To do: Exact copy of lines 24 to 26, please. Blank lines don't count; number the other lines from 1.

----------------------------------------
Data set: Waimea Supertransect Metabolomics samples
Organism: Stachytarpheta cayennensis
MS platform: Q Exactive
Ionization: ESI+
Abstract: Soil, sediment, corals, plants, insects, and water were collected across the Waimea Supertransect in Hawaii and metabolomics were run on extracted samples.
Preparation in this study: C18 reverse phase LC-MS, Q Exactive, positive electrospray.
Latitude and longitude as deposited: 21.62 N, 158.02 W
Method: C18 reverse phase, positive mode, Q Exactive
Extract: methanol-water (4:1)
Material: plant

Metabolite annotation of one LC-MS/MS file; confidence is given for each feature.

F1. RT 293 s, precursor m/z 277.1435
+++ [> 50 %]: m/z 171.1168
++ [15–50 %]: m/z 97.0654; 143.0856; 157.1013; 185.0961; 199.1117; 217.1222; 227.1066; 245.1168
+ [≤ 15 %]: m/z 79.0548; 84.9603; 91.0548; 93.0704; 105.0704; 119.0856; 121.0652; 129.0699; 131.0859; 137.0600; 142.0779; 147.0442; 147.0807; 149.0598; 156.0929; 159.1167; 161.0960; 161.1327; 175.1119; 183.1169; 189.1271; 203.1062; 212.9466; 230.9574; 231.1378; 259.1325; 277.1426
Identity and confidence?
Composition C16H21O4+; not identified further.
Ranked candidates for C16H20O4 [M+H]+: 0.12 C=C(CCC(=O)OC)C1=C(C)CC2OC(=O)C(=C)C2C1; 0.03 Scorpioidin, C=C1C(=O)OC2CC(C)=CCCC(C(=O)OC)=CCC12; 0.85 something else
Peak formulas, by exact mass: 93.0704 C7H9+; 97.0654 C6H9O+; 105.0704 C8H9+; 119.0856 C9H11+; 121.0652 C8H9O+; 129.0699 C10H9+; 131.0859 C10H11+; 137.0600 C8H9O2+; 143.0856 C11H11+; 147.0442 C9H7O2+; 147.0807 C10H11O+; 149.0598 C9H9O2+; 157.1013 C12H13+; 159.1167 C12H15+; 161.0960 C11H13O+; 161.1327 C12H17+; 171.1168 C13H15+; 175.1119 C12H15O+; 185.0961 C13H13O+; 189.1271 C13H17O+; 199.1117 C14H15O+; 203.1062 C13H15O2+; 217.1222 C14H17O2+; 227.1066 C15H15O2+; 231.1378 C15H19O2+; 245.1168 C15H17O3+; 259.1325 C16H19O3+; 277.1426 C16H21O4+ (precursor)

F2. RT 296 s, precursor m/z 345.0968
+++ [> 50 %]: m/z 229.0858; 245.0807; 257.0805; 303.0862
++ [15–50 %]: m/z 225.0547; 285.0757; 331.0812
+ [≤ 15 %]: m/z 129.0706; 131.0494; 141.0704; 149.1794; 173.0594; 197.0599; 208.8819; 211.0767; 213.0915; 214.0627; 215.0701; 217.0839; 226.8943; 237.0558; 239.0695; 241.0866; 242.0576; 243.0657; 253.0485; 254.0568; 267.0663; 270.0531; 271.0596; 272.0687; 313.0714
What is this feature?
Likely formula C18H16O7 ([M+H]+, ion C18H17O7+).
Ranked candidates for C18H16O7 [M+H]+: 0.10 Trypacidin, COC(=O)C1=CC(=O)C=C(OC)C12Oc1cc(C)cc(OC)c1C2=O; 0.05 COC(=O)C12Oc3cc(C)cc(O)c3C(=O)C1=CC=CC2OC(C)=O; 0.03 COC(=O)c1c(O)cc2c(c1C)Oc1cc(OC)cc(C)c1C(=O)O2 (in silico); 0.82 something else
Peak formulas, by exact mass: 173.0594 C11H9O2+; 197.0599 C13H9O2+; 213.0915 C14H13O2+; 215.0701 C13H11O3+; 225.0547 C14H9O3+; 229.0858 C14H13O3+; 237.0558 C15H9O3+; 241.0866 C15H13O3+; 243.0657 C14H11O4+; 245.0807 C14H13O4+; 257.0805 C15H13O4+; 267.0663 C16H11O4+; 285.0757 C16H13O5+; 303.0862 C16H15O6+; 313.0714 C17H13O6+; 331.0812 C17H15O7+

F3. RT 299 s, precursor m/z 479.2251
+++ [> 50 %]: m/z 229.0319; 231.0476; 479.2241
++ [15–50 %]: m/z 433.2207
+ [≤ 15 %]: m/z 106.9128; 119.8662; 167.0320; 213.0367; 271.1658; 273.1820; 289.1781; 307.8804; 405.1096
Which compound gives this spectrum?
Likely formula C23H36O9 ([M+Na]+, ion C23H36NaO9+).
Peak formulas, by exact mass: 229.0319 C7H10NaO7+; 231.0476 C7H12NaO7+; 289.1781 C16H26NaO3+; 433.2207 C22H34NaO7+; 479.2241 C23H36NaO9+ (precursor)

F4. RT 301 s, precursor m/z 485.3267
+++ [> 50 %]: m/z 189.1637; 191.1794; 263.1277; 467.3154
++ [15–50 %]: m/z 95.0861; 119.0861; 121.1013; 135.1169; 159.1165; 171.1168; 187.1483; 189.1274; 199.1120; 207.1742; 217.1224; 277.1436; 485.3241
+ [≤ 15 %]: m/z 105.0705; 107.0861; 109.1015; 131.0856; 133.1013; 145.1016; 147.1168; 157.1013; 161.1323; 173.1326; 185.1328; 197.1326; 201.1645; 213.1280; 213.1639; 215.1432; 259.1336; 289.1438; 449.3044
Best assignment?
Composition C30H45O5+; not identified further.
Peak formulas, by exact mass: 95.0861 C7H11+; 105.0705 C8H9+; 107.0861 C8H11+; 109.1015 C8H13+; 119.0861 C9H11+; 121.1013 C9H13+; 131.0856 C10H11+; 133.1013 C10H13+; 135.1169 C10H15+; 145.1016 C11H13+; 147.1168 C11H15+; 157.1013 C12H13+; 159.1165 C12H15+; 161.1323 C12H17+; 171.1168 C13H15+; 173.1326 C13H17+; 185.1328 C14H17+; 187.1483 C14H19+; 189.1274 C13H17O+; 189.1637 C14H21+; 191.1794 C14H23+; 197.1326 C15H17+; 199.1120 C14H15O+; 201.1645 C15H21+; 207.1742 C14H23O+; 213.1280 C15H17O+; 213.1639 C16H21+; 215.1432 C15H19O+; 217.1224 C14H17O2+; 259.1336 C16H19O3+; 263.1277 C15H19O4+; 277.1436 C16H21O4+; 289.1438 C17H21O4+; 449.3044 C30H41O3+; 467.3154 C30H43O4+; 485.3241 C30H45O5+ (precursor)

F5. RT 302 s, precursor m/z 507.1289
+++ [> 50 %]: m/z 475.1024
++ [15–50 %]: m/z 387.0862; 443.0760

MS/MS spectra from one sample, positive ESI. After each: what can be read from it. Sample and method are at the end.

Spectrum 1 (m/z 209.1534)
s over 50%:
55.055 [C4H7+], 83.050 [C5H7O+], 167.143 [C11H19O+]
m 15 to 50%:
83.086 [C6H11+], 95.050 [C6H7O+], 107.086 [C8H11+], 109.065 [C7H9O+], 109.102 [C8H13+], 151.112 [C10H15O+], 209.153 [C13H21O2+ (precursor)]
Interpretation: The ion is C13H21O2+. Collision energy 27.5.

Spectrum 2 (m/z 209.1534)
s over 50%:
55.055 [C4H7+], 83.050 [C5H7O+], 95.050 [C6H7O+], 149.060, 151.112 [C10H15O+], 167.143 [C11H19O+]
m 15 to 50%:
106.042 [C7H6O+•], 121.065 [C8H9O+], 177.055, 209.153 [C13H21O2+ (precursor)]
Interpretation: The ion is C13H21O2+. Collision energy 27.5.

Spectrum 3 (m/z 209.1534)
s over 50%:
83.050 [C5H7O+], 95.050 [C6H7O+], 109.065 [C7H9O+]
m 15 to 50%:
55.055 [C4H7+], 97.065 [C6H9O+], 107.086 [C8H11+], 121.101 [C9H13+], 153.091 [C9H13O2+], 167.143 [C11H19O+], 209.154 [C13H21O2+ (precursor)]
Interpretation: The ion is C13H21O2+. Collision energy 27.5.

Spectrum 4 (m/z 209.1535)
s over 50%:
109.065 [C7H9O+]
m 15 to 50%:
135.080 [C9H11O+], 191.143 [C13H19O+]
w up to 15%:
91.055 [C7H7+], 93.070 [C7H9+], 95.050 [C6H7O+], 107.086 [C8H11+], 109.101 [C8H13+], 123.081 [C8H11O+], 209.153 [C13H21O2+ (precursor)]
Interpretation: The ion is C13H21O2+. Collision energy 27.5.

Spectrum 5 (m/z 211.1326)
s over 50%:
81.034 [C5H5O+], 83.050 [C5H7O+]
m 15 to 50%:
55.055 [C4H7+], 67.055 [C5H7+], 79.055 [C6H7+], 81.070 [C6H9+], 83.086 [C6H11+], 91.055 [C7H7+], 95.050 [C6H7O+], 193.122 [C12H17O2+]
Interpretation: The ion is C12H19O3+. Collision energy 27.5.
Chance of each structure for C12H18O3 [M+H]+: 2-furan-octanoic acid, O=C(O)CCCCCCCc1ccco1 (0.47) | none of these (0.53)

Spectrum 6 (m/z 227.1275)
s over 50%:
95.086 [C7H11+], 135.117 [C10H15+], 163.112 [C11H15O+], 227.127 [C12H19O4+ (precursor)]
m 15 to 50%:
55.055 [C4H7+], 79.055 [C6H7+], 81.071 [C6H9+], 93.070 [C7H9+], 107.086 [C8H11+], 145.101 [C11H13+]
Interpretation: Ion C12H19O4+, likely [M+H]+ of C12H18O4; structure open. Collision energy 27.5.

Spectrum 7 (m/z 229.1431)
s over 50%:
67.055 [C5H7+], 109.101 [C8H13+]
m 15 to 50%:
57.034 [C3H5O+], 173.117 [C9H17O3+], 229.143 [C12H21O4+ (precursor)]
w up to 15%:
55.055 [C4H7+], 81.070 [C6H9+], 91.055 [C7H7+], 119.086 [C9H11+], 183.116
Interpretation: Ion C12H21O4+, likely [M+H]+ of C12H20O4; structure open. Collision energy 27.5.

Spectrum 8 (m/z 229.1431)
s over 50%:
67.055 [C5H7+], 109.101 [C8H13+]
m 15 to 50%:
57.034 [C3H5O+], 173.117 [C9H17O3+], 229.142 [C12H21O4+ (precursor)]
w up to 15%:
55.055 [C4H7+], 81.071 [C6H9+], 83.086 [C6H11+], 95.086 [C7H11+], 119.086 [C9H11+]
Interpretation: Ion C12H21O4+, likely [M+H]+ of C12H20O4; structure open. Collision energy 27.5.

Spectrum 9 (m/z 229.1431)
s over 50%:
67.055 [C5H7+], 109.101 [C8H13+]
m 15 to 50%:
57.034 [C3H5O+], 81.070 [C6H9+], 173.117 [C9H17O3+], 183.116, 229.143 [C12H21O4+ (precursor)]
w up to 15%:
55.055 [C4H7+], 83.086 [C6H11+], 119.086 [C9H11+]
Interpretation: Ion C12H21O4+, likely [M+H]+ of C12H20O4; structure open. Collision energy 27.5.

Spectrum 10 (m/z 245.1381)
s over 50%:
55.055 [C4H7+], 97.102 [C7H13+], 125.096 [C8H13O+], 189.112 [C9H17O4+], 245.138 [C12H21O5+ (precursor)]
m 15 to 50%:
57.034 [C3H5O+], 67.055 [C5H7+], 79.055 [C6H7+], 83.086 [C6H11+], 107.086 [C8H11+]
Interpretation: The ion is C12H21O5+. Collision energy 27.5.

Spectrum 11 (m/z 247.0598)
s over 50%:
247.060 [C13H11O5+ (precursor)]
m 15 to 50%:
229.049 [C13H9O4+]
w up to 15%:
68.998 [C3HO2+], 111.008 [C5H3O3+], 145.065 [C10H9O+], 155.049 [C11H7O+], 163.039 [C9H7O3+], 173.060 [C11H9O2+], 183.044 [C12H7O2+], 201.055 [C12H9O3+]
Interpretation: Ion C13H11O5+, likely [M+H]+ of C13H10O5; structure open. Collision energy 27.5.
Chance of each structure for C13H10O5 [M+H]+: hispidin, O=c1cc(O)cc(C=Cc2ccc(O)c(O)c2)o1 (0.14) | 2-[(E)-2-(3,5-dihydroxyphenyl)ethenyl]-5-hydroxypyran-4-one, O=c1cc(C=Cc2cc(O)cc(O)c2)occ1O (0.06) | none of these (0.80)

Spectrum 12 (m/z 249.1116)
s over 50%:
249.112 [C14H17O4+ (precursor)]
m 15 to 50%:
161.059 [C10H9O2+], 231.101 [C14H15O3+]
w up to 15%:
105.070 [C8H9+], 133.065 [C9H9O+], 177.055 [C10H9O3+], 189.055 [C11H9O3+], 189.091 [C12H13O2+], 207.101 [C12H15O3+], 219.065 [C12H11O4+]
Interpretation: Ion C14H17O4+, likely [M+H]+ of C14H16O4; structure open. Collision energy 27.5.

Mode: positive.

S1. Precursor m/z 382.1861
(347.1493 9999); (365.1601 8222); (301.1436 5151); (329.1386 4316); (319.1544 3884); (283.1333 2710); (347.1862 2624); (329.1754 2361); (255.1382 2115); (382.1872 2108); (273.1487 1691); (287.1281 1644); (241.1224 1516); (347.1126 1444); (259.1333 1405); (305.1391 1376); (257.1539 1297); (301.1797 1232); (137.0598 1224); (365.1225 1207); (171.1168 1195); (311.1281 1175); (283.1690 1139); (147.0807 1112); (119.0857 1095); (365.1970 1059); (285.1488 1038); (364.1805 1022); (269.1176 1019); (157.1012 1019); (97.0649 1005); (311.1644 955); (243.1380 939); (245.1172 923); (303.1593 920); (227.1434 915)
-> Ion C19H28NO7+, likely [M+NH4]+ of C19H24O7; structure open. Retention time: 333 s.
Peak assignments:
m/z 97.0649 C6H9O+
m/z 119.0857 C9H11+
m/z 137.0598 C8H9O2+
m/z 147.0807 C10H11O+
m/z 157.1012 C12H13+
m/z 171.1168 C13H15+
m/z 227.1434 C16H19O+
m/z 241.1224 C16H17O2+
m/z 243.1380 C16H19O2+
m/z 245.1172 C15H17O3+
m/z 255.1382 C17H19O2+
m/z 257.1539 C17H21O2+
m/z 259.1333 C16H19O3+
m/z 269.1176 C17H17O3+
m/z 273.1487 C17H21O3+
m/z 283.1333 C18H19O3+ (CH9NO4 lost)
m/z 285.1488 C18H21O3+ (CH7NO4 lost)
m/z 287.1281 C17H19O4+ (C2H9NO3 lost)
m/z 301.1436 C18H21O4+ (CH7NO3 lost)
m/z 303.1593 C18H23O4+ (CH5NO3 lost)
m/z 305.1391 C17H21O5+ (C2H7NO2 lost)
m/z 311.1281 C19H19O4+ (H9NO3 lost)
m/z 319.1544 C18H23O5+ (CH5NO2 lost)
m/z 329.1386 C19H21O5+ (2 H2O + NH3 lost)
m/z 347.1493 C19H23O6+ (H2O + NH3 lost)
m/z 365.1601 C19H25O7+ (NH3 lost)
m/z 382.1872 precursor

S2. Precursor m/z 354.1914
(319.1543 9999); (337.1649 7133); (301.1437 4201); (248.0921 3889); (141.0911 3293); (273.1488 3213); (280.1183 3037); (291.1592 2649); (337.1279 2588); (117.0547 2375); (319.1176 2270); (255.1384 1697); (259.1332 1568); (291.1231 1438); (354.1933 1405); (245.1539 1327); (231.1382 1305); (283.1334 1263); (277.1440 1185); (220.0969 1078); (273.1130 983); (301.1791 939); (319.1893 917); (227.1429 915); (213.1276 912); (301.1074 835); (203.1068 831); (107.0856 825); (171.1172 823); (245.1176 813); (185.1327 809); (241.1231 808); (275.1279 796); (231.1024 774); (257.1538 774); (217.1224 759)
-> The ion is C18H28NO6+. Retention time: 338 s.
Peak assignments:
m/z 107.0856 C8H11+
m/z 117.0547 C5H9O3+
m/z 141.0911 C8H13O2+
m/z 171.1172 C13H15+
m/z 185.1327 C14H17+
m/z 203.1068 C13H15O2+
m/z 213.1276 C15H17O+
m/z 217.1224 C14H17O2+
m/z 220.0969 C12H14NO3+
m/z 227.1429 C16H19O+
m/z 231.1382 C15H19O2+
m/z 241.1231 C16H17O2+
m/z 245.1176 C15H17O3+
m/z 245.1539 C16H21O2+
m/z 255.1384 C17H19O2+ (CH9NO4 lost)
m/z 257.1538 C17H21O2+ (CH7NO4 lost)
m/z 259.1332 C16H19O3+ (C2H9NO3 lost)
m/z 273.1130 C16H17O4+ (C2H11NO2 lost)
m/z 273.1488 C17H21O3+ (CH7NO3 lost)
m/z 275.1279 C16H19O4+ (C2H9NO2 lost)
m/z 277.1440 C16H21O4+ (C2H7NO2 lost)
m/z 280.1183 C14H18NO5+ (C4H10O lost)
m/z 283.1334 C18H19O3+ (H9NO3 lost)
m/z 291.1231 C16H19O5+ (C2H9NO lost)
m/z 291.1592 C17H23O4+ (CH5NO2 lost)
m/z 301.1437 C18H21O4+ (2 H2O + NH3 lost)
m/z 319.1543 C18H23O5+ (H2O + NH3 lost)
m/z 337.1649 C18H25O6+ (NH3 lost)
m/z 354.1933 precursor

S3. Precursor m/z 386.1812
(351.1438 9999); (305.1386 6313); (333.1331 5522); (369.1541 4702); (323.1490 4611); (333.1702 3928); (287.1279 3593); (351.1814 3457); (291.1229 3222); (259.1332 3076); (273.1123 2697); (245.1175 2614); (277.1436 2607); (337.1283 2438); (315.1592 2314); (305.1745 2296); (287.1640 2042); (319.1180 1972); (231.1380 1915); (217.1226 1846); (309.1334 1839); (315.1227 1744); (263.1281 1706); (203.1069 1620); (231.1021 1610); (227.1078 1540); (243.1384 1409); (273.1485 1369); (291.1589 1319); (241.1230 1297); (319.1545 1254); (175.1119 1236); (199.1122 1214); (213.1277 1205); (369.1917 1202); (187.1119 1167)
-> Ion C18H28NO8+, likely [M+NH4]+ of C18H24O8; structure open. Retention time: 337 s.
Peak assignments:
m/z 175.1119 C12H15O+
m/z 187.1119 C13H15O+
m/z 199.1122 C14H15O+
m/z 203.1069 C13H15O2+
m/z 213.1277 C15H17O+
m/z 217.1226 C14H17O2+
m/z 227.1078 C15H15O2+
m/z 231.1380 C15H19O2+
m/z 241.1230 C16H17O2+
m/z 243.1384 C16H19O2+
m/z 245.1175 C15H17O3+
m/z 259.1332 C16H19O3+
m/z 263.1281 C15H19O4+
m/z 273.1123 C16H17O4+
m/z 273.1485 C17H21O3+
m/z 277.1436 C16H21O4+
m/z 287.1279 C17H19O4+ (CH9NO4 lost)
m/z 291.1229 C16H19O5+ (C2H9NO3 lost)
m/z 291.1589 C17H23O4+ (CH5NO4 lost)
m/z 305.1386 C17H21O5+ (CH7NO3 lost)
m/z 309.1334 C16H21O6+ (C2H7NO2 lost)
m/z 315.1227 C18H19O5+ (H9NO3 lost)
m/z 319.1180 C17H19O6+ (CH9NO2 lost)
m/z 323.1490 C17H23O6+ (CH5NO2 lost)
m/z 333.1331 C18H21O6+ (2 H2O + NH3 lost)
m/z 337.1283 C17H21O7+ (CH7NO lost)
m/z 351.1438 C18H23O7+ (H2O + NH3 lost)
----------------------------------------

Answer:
What is this feature?
Likely formula C18H16O7 ([M+H]+, ion C18H17O7+).
Ranked candidates for C18H16O7 [M+H]+: 0.10 Trypacidin, COC(=O)C1=CC(=O)C=C(OC)C12Oc1cc(C)cc(OC)c1C2=O; 0.05 COC(=O)C12Oc3cc(C)cc(O)c3C(=O)C1=CC=CC2OC(C)=O; 0.03 COC(=O)c1c(O)cc2c(c1C)Oc1cc(OC)cc(C)c1C(=O)O2 (in silico); 0.82 something else